Are you wondering how to get more satisfaction from your job?
Last month, we had 550 people attend the very first virtual fundraising career conference. It was a smash hit, and one of our presenters, Kishshana Palmer, talked about how to use your strengths in the workplace. I decided to delve deeper, since I’d already read the Strengthsfinder 2.0 book and taken the test.
There are 34 strengths you can have, according to Gallup, who surveyed 2 million people over 30 years. You can generally have 5 focus areas in your strengths.
My strengths, according to this test are: Focus, Strategy, Individualization, Ideation, and Positivity. Which is nice, you know, but doesn’t necessarily tell you what you should be doing in your job.
Luckily, Marcus Buckingham HAS written a book that helps you find the sweet spot in your job or career where you can pinpoint the exact activities that help you shine.
So, why would you want to focus on your strengths?
Because of all of the things you could be good at in the world, you only have a few things that you LOVE to do.
A myth he busts is that you should focus on your areas of greatest weakness if you want to grow. Nope. You will grow the most by focusing in the areas of your greatest strength.
So how can you figure out what your areas of greatest strength are?
These are the activities that make you think, “This is perfect for me.” “I could do this forever.” and “I can’t wait to start!”
When you’re working your strengths, you feel powerful, passionate, euphoric, natural, smooth, and confident.
And when you have a strength, you want to find people who are good at it, learn more about it, or find a way to do more of it.
What about weaknesses? In your weakness, you think, “This is going to take forever.” “Thank goodness this is nearly over.” and “Will this ever end?”
When you’re weak in certain things, you feel frustrated, fragmented, drained, bored or distracted.
And when you have this in your work, you try to pass it off to the new person, do anything else instead, or shove it to the side of your desk and ignore it.
So for example, this is how I feel in my fundraising work for nonprofits.
Writing an appeal letter or email? I can’t WAIT to do it! I love it. And I’m always searching for ways to do it better.
Writing a grant? I cannot wait to pass it off to someone else.
Attending a staff meeting? Ugh. When will this be over?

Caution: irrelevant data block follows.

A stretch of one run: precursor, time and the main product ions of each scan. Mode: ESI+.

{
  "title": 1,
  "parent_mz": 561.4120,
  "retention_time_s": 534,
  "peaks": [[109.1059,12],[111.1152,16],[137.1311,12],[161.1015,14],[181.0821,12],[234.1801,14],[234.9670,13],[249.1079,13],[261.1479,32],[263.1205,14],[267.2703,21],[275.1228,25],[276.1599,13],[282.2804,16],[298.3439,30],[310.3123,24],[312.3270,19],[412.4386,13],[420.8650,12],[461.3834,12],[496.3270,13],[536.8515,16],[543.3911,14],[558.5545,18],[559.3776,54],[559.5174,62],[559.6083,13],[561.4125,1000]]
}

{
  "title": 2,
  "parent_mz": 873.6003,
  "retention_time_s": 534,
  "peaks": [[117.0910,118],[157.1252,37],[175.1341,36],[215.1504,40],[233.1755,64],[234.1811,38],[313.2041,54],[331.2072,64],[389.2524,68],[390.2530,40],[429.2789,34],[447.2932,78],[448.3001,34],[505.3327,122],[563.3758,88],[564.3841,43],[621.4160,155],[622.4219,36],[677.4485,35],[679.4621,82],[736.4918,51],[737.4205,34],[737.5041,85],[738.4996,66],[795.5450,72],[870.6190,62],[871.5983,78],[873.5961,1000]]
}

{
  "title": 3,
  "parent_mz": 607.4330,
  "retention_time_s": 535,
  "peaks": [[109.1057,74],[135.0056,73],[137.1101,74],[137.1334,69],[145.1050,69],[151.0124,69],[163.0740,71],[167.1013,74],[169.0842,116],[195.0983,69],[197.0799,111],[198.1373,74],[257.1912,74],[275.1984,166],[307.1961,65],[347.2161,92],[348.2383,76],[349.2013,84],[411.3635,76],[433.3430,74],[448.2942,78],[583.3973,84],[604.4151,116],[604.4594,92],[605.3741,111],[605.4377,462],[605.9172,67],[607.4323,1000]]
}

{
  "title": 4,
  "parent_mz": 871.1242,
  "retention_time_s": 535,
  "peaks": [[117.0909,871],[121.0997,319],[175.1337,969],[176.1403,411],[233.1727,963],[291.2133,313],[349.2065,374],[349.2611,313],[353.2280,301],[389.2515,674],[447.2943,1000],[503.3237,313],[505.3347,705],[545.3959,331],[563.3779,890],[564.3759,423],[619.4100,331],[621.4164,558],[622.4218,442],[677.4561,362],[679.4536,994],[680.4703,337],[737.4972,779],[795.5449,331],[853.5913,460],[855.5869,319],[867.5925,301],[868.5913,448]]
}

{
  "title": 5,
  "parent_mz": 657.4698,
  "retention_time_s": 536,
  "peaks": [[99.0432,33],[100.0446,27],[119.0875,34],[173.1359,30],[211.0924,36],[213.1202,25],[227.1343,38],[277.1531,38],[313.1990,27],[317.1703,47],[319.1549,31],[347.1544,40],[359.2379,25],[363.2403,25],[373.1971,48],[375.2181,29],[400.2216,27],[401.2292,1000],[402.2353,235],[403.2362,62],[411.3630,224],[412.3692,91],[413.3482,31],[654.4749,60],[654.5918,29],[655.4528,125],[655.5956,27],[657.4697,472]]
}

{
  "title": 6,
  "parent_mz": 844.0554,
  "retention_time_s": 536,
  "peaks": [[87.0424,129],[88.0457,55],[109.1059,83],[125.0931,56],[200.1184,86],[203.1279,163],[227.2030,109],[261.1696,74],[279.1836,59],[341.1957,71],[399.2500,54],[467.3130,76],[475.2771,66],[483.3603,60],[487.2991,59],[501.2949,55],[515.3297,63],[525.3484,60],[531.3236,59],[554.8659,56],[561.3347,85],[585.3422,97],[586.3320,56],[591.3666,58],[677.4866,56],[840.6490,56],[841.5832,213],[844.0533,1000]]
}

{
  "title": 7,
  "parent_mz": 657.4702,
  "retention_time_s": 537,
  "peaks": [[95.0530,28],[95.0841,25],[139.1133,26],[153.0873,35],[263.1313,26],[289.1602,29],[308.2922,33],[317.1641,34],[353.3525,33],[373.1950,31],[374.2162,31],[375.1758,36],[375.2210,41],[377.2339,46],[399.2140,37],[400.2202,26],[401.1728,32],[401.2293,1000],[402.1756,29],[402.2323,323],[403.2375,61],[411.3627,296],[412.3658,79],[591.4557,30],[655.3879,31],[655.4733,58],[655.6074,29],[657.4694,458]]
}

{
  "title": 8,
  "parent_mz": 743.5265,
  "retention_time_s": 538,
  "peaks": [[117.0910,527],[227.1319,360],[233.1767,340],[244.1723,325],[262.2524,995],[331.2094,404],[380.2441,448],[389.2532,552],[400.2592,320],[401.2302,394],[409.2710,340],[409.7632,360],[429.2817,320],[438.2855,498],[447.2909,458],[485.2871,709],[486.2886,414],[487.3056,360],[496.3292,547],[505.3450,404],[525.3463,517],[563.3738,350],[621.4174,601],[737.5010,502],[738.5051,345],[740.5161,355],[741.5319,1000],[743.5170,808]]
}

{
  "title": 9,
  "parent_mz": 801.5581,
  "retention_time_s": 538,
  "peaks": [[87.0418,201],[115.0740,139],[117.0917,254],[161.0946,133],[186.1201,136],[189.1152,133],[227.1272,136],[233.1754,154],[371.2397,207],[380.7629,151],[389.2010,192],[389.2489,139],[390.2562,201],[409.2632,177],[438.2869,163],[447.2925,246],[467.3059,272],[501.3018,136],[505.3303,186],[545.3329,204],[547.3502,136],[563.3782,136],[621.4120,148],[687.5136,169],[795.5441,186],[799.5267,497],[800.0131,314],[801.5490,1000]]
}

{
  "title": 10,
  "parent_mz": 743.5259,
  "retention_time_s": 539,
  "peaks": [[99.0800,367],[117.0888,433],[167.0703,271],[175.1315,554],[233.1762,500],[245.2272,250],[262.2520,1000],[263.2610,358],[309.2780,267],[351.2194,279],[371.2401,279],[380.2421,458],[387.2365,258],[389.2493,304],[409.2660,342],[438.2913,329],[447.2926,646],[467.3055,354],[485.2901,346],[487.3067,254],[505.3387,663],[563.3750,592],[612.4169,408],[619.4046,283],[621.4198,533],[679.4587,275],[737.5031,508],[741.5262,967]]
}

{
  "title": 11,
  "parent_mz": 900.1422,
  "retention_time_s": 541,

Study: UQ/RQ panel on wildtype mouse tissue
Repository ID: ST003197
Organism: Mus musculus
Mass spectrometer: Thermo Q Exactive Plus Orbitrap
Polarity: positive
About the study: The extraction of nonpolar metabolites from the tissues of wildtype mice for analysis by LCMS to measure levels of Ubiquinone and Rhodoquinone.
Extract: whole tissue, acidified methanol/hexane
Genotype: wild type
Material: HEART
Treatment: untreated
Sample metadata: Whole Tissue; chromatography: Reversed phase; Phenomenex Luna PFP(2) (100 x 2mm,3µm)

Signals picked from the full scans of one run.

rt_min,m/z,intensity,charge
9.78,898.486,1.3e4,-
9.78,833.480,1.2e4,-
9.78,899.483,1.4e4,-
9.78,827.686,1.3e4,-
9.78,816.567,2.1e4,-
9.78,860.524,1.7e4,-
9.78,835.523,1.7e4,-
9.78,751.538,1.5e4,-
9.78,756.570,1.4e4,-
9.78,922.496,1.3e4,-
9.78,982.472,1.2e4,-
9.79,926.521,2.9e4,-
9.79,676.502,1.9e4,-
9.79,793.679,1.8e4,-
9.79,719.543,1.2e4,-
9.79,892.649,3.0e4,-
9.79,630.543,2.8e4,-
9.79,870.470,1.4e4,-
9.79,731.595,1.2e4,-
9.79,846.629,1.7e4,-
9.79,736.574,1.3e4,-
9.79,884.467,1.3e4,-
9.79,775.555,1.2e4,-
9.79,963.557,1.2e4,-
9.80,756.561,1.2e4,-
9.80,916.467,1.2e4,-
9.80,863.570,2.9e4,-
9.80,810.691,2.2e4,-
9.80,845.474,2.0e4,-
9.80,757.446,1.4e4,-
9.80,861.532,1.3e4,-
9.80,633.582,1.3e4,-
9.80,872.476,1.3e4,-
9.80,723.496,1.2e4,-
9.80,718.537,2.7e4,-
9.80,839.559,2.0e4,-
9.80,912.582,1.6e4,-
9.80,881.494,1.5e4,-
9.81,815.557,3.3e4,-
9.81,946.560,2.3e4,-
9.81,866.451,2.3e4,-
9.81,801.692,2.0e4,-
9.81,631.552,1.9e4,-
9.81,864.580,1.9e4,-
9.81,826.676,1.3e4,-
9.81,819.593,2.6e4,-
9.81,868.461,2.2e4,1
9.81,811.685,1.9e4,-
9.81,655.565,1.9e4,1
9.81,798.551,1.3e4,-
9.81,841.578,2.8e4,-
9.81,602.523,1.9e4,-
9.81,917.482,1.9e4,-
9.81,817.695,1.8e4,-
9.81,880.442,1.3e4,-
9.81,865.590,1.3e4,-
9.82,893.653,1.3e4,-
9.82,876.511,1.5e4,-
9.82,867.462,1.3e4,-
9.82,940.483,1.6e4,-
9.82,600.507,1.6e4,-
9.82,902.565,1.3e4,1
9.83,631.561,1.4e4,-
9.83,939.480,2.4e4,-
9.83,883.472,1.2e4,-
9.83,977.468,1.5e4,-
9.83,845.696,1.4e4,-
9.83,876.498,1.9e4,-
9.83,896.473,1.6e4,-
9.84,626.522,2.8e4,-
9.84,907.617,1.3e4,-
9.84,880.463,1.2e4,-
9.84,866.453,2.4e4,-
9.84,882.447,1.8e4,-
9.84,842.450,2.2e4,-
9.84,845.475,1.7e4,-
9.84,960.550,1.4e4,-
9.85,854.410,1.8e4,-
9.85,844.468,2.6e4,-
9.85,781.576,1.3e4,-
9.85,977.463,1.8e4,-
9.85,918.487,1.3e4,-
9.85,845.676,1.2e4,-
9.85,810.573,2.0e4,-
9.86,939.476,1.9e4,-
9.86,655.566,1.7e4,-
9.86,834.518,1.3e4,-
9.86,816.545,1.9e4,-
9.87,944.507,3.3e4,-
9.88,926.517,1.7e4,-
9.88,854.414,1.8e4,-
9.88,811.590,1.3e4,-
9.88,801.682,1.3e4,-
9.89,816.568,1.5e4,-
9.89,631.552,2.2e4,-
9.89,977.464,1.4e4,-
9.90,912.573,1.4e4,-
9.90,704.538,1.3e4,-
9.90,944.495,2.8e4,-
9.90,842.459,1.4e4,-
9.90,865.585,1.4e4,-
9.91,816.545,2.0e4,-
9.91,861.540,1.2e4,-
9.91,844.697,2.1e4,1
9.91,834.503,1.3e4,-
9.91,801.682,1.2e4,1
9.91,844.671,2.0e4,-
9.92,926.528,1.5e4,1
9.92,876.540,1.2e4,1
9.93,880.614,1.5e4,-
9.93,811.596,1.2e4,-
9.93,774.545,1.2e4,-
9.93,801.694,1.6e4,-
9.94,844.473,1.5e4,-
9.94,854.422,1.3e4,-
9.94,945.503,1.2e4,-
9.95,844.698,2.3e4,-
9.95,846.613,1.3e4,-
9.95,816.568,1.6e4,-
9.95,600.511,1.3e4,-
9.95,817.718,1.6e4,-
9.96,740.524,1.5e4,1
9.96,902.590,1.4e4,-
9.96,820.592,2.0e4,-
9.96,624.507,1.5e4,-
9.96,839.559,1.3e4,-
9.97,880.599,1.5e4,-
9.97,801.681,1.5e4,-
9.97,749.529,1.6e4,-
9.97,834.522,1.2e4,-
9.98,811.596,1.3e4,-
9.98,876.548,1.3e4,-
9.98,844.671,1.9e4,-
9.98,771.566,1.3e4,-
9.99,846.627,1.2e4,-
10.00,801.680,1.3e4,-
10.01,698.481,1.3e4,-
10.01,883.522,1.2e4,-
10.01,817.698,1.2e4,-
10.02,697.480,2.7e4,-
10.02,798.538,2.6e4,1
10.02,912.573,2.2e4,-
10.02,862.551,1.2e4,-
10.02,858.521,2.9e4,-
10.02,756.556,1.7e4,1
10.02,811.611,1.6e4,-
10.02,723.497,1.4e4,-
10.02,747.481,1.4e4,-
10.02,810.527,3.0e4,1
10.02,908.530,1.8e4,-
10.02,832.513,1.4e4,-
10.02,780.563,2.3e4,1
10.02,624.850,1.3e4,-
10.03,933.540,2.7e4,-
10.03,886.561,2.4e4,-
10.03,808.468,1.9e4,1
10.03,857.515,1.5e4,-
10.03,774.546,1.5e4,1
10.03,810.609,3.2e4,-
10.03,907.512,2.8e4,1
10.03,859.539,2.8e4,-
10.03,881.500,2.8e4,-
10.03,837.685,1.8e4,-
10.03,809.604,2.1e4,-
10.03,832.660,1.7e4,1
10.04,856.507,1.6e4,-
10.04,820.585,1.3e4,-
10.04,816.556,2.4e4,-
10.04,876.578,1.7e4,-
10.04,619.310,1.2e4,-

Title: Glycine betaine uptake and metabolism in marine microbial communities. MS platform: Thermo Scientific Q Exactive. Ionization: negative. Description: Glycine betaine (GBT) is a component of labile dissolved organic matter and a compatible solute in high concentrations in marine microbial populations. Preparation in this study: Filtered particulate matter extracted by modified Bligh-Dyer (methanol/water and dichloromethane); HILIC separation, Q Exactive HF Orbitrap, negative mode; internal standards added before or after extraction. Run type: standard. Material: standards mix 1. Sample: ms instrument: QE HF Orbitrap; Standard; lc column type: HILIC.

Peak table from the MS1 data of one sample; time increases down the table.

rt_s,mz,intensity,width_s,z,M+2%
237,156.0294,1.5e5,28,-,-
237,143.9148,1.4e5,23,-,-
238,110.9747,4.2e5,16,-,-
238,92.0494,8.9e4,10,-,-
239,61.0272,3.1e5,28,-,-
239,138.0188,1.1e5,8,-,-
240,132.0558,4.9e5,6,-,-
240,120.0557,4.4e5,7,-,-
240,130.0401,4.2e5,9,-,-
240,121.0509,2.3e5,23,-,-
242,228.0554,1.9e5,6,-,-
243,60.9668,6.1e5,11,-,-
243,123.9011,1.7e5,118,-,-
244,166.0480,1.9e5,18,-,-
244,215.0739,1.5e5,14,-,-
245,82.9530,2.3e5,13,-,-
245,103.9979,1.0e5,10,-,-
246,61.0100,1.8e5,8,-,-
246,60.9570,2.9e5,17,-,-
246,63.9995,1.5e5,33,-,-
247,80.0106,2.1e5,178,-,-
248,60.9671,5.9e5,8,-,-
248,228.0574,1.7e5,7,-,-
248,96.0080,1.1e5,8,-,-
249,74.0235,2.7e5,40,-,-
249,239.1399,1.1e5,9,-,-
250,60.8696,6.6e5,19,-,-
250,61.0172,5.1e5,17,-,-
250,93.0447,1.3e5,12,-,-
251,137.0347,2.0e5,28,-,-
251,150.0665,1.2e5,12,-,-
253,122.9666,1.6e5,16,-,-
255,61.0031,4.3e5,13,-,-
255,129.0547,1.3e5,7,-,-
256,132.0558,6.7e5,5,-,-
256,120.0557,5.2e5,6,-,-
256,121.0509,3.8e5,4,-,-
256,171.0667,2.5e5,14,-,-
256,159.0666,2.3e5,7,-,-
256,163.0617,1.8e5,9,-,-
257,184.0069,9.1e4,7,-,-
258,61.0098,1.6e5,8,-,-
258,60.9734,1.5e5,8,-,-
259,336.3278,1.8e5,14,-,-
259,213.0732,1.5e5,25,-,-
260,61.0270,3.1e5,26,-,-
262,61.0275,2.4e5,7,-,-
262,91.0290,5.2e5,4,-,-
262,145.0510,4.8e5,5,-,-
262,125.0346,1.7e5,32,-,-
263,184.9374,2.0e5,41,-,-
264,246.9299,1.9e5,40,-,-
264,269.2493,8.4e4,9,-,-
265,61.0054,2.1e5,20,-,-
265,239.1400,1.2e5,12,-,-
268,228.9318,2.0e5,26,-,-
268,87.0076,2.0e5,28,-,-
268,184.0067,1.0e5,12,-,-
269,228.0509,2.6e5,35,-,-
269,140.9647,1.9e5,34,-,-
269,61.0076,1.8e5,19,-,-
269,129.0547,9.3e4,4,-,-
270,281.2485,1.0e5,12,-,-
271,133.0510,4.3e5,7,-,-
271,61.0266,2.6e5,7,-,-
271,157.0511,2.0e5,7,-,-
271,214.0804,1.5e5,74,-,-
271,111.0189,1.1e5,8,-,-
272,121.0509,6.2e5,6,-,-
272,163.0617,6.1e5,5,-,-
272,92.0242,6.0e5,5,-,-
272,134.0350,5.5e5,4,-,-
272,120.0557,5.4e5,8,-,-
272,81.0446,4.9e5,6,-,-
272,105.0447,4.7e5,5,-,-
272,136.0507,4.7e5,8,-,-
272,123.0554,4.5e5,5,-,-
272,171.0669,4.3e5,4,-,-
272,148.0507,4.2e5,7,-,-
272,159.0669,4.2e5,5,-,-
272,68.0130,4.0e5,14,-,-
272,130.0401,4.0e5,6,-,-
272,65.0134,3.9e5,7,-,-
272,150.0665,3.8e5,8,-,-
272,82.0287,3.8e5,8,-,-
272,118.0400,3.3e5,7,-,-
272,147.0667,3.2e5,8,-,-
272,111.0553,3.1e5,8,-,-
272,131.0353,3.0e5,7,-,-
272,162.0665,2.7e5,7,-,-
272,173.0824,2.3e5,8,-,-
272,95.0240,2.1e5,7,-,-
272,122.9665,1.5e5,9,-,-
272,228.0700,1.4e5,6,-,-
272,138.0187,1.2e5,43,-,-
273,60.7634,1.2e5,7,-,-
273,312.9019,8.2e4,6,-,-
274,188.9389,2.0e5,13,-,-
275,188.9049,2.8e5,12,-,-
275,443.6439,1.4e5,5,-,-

Why should you not try to just get GOOD at the things you’re bad at? I mean, you can change, right? People change all the time!
Buckingham says no. A myth that we have is that as you grow, your personality changes. Buckingham challenges this myth and says, “Actually, as you grow, you become more of who you already are.“
I’ve found this to be true for me.
So when I was little, I loved reading and writing. I would seek out these activities. My aunt told me we went to Europe when I was 12 and they had to yell at me to get my nose out of a book to look at the scenery. I didn’t remember that but it’s probably true. I do love traveling and looking a scenery, but I wrote a lot of letters and journal entries. I read a lot of books. When I went to college, I majored in poetry and gender studies. Writing heavy disciplines that also required a lot of reading. Now that I’m working for myself, I do even more of this. I’ve added teaching to the mix. I really love teaching too. Teaching requires a lot of writing and reading.
What about YOU? What are the activities you’ve always loved to do? Do you get to express those in your current job?
Here’s a simple test.
Buckingham asks, What are the SIGNS of your strengths? You can rate each job task you have from 1-5, 5 being the best, 1, the worst.
S is for Success. Have you had success doing this activity before?
For example, I have been tremendously successful at this type of activity. Other people tell me I have a gift for this activity.
I is for Instinct. Do you instinctively pick this activity?
Such as, I do this activity every day. This type of activity is a gut reaction to me.
G is for Growth. Does this make you grow?
I pick up this type of activity easily. I can’t wait to learn new techniques for doing this activity.
N is for Need. Is this something you NEED to do?
I always look forward to doing this type of activity. It’s fun for me to think back to when I was doing this type of activity.
Now that you know a bit more about what your strengths are, you may want to ask yourself, how can I do more of these, and less of what I don’t like to do? Well, for the answer to that, you’ll have to buy the book! But it’s well worth your investment.
Bottom line? You’re not supposed to be good at everything.
You’re not supposed to be beating yourself up all the time for what you’re not good at. You’re not supposed to be focusing on your weaknesses. You’re doing 10 people’s jobs in your nonprofit office- Volunteer coordinator, grants manager, researcher, sponsorship coordinator, events director, communications manager, and more. You are better at, and enjoy some of these activities more than others. So why not see how you can carve out ways to do more of what you love, and redistribute the tasks you’re not good at to others?
Your manager isn’t supposed to be beating you up for what you’re not good at. A good manager is someone who helps you find your areas of greatest strength, and work to maximize your time doing things that you’re best at, and that you love to do.
Now go forth, and discover your strengths!